By Gayne C. Young
What kind of world are we living in where folks get outraged at the idea of a cat killing contest for kids?
I mean, seriously.
The indignation, the cat killing, and the contest are all from New Zealand. The idea began as a way to raise money for a local school and help rid the island nation of an extremely destructive invasive species. The fundraiser was organized by North Canterbury Hunting Competition for the Rotherham School. On Saturday, April 15, 2023, the group announced a new category for youth under 14 in the annual competition in which participants hunt feral cats for a chance at a top prize of 250 New Zealand dollars ($150 U.S.). This announcement petted many a cat lover the wrong way and the backlash from them was immediate.
PETA’s Asia Vice President, Jason Baker, said in a statement, “Encouraging kids to hunt down and kill animals is a sure-fire way to raise adults who solve problems with violence … We need to foster empathy and compassion in kids, not lead them to believe animals are ‘less than’ humans while rewarding them for brutality.” Will Appelbe, a spokesperson for Animal rights charity SAFE, said in a statement: “There are numerous ways to raise money for Rotherham School and Pool, and sending children off to kill cats shouldn’t be one of them.” Given the amount of hate emails the school received, quite a few people agreed with Baker and Appelbe. The problem with that outcry however is that the school did not organize the event. A statement from the school posted to social media read, in part, that “vile and inappropriate emails and messages had been sent to the school and others involved…We are incredibly disappointed in this reaction and would like to clarify that this competition is an independent community run event.”
It seems that most folks who are against the feral cat killing contest fail to see that cats are an invasive species that continue to destroy the natural ecosystem by killing millions of birds, small and medium-sized mammals, reptiles, and amphibians each year. Others have opined that there is no way to tell a feral cat from a pet. Organizers of the hunt said earlier that any animal produced with a microchip would be disqualified. Of that the New Zealand Society for the Prevention of Cruelty to Animals said, “Children, as well as adults, will not be able to tell the difference between a feral, stray or a frightened domesticated cat. There is a good chance someone’s pet may be killed during this event. In addition, children often use air rifles in these sorts of events which increase the likelihood of pain and distress and can cause a prolonged death.”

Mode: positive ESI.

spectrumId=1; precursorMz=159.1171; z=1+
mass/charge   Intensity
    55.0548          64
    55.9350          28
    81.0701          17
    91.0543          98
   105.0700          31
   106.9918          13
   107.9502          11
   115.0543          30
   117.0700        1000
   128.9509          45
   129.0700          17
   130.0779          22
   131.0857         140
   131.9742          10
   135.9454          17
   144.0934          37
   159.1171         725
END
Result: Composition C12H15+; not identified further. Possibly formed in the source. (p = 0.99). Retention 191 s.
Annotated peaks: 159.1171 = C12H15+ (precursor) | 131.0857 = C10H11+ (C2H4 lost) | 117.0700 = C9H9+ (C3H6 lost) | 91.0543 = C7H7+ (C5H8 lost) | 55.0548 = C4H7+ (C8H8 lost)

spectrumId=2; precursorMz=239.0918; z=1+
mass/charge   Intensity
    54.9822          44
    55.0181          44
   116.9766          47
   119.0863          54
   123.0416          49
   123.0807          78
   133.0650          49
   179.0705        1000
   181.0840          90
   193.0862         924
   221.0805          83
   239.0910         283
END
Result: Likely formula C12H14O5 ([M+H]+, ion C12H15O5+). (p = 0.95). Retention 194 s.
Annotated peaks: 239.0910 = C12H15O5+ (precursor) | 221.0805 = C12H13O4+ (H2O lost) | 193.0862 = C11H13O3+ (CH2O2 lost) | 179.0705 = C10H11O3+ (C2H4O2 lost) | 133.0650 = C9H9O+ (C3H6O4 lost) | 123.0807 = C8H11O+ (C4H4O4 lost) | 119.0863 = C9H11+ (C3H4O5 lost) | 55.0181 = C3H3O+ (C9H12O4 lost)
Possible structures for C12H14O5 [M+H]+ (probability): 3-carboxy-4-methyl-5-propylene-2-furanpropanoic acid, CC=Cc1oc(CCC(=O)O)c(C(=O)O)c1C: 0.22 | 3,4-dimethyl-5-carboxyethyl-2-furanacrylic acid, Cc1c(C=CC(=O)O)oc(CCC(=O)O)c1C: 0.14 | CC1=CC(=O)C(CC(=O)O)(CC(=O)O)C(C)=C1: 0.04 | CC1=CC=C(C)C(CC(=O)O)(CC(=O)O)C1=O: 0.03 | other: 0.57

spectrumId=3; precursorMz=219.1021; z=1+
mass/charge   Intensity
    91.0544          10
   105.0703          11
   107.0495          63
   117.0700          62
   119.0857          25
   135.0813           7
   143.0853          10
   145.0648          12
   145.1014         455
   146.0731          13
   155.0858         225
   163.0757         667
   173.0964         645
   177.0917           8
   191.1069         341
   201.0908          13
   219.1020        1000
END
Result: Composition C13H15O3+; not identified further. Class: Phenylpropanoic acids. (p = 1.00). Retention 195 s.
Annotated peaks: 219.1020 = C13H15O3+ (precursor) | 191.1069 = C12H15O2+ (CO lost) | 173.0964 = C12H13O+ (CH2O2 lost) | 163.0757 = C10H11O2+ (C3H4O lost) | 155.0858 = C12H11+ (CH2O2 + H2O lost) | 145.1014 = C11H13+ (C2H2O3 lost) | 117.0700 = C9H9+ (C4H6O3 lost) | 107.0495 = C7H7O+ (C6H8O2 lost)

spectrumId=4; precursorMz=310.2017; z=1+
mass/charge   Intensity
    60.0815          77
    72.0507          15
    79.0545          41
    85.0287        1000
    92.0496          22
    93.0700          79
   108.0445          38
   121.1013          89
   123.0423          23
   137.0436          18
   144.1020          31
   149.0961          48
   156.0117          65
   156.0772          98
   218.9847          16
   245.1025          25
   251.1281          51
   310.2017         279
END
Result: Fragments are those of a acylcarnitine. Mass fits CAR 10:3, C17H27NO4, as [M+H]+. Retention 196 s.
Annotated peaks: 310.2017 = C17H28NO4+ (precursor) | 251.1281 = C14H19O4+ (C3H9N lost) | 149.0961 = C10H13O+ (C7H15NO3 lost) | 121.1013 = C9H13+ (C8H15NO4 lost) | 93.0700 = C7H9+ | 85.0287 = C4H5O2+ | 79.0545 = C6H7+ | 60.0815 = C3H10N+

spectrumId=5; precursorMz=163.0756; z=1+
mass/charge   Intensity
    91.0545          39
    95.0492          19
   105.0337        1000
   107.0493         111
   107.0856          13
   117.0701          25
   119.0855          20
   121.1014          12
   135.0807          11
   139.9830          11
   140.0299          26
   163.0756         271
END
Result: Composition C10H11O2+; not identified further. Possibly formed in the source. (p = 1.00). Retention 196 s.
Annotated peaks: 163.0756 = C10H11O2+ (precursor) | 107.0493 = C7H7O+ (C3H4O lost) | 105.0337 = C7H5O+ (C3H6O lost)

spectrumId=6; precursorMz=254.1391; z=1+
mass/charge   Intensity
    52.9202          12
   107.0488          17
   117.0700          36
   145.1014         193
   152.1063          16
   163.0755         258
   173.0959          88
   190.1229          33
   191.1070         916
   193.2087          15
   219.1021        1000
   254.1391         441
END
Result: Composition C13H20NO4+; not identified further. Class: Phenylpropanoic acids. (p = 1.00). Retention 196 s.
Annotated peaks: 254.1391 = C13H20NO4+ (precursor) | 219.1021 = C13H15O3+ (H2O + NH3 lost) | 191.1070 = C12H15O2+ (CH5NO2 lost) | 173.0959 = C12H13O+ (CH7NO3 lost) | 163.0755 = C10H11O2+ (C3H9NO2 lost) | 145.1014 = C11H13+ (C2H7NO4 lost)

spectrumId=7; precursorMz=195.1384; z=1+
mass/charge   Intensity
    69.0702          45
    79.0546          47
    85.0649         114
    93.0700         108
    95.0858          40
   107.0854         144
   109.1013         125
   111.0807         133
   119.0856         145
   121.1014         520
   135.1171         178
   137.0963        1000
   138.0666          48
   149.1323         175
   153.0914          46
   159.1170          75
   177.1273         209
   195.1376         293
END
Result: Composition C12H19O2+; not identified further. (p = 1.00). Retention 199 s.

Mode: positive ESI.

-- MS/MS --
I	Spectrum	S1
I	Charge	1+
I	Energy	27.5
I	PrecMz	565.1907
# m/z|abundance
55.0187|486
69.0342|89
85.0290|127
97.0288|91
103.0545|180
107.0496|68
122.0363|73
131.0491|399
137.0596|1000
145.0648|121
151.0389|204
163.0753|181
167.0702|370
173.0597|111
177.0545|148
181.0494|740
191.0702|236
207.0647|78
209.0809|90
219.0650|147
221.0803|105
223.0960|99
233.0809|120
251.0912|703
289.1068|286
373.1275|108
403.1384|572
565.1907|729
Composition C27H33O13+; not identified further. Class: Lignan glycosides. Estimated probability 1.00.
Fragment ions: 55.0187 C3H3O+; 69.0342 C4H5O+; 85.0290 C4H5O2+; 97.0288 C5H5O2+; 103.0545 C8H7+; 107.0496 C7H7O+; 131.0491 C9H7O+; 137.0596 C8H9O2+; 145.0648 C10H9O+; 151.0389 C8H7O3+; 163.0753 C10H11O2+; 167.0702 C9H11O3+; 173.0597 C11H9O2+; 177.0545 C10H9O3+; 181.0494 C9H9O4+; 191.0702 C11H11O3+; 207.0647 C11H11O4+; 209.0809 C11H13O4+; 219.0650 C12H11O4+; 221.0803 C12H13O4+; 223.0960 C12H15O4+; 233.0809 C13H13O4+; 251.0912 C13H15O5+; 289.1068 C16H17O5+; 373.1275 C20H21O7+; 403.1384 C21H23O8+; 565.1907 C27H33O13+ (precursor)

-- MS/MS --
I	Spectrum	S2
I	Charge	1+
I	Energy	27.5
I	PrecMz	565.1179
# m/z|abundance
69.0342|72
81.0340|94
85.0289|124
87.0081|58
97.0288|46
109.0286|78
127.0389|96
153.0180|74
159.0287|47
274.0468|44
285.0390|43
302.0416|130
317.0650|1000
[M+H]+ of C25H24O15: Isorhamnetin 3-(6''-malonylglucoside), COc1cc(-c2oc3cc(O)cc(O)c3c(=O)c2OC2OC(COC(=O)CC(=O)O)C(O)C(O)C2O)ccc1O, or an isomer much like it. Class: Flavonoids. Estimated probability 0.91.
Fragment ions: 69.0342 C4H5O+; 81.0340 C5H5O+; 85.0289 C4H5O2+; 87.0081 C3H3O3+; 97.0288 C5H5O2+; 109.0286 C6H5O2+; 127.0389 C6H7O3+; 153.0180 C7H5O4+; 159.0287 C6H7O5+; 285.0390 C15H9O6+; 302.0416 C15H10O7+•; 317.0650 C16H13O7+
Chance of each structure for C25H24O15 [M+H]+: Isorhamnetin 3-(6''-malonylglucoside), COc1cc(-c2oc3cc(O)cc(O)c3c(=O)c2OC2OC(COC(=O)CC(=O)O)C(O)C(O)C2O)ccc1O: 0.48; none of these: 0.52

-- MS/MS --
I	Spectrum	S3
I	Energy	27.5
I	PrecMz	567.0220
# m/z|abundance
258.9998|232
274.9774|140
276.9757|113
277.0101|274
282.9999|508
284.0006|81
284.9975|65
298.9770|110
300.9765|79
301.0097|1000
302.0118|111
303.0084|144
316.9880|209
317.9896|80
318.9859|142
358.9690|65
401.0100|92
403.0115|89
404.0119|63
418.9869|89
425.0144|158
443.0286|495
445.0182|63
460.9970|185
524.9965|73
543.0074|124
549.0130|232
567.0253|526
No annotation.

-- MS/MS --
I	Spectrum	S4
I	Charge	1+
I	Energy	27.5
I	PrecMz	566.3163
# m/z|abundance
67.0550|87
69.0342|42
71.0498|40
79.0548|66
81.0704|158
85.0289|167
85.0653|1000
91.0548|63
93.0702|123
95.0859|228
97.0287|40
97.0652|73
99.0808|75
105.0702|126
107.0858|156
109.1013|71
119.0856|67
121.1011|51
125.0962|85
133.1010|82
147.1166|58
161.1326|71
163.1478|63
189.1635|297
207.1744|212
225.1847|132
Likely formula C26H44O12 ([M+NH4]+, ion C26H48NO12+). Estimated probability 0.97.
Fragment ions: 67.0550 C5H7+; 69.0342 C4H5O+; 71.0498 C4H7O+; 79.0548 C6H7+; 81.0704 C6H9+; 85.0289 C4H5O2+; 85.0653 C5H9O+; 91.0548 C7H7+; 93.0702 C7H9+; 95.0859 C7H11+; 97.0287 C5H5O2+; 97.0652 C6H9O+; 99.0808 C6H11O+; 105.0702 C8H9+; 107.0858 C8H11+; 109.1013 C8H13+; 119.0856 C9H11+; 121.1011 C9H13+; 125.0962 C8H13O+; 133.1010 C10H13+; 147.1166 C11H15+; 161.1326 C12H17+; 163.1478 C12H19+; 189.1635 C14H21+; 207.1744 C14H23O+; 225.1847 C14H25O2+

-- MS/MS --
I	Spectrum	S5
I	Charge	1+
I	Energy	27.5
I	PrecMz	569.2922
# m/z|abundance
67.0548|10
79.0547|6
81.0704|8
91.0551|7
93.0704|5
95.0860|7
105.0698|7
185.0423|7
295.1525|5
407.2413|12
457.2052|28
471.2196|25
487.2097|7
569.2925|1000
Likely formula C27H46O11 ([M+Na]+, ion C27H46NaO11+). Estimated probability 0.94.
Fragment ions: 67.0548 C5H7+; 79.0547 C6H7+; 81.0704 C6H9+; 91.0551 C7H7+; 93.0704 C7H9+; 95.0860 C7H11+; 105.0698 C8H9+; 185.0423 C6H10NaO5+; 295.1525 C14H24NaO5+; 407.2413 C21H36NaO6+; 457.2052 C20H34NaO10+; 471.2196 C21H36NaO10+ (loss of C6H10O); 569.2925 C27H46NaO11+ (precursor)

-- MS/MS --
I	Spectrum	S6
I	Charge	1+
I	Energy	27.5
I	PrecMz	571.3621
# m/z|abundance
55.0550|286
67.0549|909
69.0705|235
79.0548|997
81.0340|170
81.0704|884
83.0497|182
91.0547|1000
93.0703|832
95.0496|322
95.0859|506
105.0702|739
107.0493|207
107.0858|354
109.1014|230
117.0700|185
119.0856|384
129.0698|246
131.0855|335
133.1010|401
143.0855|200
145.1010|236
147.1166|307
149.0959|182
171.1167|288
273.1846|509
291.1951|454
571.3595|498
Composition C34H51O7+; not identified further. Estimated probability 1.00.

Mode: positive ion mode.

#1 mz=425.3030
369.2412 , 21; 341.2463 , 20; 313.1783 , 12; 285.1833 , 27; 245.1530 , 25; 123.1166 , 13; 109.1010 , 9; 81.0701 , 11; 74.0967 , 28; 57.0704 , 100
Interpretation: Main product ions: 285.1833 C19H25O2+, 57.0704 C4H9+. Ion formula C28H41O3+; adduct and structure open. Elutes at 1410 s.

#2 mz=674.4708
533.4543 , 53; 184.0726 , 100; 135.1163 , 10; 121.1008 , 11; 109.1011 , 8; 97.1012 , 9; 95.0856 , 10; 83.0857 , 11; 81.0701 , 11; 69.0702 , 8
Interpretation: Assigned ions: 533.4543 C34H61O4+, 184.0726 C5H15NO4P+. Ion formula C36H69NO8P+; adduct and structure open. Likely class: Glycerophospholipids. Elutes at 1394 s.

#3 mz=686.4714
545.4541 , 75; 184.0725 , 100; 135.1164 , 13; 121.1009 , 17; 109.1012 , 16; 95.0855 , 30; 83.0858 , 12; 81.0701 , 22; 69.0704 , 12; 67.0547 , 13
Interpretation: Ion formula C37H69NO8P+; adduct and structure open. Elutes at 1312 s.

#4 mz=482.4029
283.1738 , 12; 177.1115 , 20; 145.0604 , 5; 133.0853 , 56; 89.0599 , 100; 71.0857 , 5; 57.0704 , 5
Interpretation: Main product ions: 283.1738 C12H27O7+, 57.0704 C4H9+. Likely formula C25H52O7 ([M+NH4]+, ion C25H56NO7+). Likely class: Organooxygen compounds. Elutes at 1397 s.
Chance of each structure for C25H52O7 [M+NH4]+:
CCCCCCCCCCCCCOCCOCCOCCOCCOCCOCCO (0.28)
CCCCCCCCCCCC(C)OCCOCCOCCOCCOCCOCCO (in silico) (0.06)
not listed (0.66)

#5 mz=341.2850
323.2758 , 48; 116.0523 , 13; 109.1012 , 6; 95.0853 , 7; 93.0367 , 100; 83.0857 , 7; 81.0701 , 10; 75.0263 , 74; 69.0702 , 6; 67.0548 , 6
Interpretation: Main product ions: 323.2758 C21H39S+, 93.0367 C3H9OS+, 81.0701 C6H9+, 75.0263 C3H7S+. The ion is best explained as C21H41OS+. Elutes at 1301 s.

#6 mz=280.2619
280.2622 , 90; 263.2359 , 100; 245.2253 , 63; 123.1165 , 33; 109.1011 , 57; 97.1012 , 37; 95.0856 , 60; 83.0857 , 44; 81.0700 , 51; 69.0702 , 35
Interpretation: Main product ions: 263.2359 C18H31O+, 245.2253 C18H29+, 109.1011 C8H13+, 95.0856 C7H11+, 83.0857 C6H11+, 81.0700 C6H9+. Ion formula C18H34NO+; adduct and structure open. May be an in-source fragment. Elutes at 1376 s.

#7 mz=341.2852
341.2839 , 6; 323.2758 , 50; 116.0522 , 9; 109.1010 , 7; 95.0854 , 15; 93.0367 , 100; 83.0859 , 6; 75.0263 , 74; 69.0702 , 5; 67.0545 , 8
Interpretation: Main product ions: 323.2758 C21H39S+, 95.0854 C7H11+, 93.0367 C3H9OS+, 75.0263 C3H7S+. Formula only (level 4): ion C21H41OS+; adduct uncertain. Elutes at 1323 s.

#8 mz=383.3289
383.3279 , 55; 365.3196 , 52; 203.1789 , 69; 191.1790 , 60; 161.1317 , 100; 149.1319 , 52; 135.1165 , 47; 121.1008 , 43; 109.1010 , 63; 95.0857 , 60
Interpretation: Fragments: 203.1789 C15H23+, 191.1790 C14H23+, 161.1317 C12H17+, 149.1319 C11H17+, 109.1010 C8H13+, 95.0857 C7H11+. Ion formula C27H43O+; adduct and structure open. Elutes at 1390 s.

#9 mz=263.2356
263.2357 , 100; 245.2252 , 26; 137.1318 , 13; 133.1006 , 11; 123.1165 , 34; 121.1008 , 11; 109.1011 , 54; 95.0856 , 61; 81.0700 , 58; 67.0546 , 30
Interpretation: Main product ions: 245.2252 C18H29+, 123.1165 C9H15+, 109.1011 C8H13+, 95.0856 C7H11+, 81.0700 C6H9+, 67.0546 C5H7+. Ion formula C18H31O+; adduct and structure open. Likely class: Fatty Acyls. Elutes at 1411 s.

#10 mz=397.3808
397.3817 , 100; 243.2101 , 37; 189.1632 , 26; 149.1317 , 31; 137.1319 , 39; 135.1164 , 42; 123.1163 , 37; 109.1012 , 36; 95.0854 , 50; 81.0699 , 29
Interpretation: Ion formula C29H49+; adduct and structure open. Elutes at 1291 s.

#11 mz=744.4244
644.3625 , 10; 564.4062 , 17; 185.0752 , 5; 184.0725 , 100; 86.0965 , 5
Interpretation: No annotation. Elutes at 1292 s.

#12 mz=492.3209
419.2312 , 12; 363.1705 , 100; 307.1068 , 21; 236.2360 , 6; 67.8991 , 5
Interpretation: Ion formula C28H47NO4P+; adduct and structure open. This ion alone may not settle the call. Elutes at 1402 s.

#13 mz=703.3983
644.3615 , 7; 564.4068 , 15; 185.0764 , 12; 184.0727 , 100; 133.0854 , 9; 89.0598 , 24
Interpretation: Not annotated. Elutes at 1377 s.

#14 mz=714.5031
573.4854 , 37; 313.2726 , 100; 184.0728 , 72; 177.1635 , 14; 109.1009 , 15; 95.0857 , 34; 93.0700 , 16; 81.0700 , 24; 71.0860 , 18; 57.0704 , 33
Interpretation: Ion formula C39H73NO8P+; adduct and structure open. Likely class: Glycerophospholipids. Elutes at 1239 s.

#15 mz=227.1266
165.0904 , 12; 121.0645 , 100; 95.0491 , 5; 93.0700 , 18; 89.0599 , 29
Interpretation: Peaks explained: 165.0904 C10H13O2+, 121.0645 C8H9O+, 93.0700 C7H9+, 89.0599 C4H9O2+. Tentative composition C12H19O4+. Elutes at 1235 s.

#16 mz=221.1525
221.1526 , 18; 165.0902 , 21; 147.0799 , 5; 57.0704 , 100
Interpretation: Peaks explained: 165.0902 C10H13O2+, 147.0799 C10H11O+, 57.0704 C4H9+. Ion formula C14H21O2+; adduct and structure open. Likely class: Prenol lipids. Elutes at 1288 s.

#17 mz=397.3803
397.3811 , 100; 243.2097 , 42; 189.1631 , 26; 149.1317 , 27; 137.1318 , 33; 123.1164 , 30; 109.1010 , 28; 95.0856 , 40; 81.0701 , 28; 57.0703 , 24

The event got worldwide attention and ridicule when animal-loving, anti-hunting British comedian Ricky Gervais tweeted to his 15 million followers on Twitter info on the event and his thoughts: “Right. We need some new PR ideas to make the world love New Zealand. Maybe something involving kids & kittens.”
Organizers caved to the mob and released a statement saying, “Our sponsors and school safety are our main priority, so the decision has been made to withdraw this category for this year to avoid further backlash at this time…To clarify, for all hunting categories, our hunters are required to abide by firearms act 1983 and future amendments as well as the animal welfare act 1999.”
Another win for the anti-hunting mob.
Not to mention a loss for New Zealand’s ecosystem.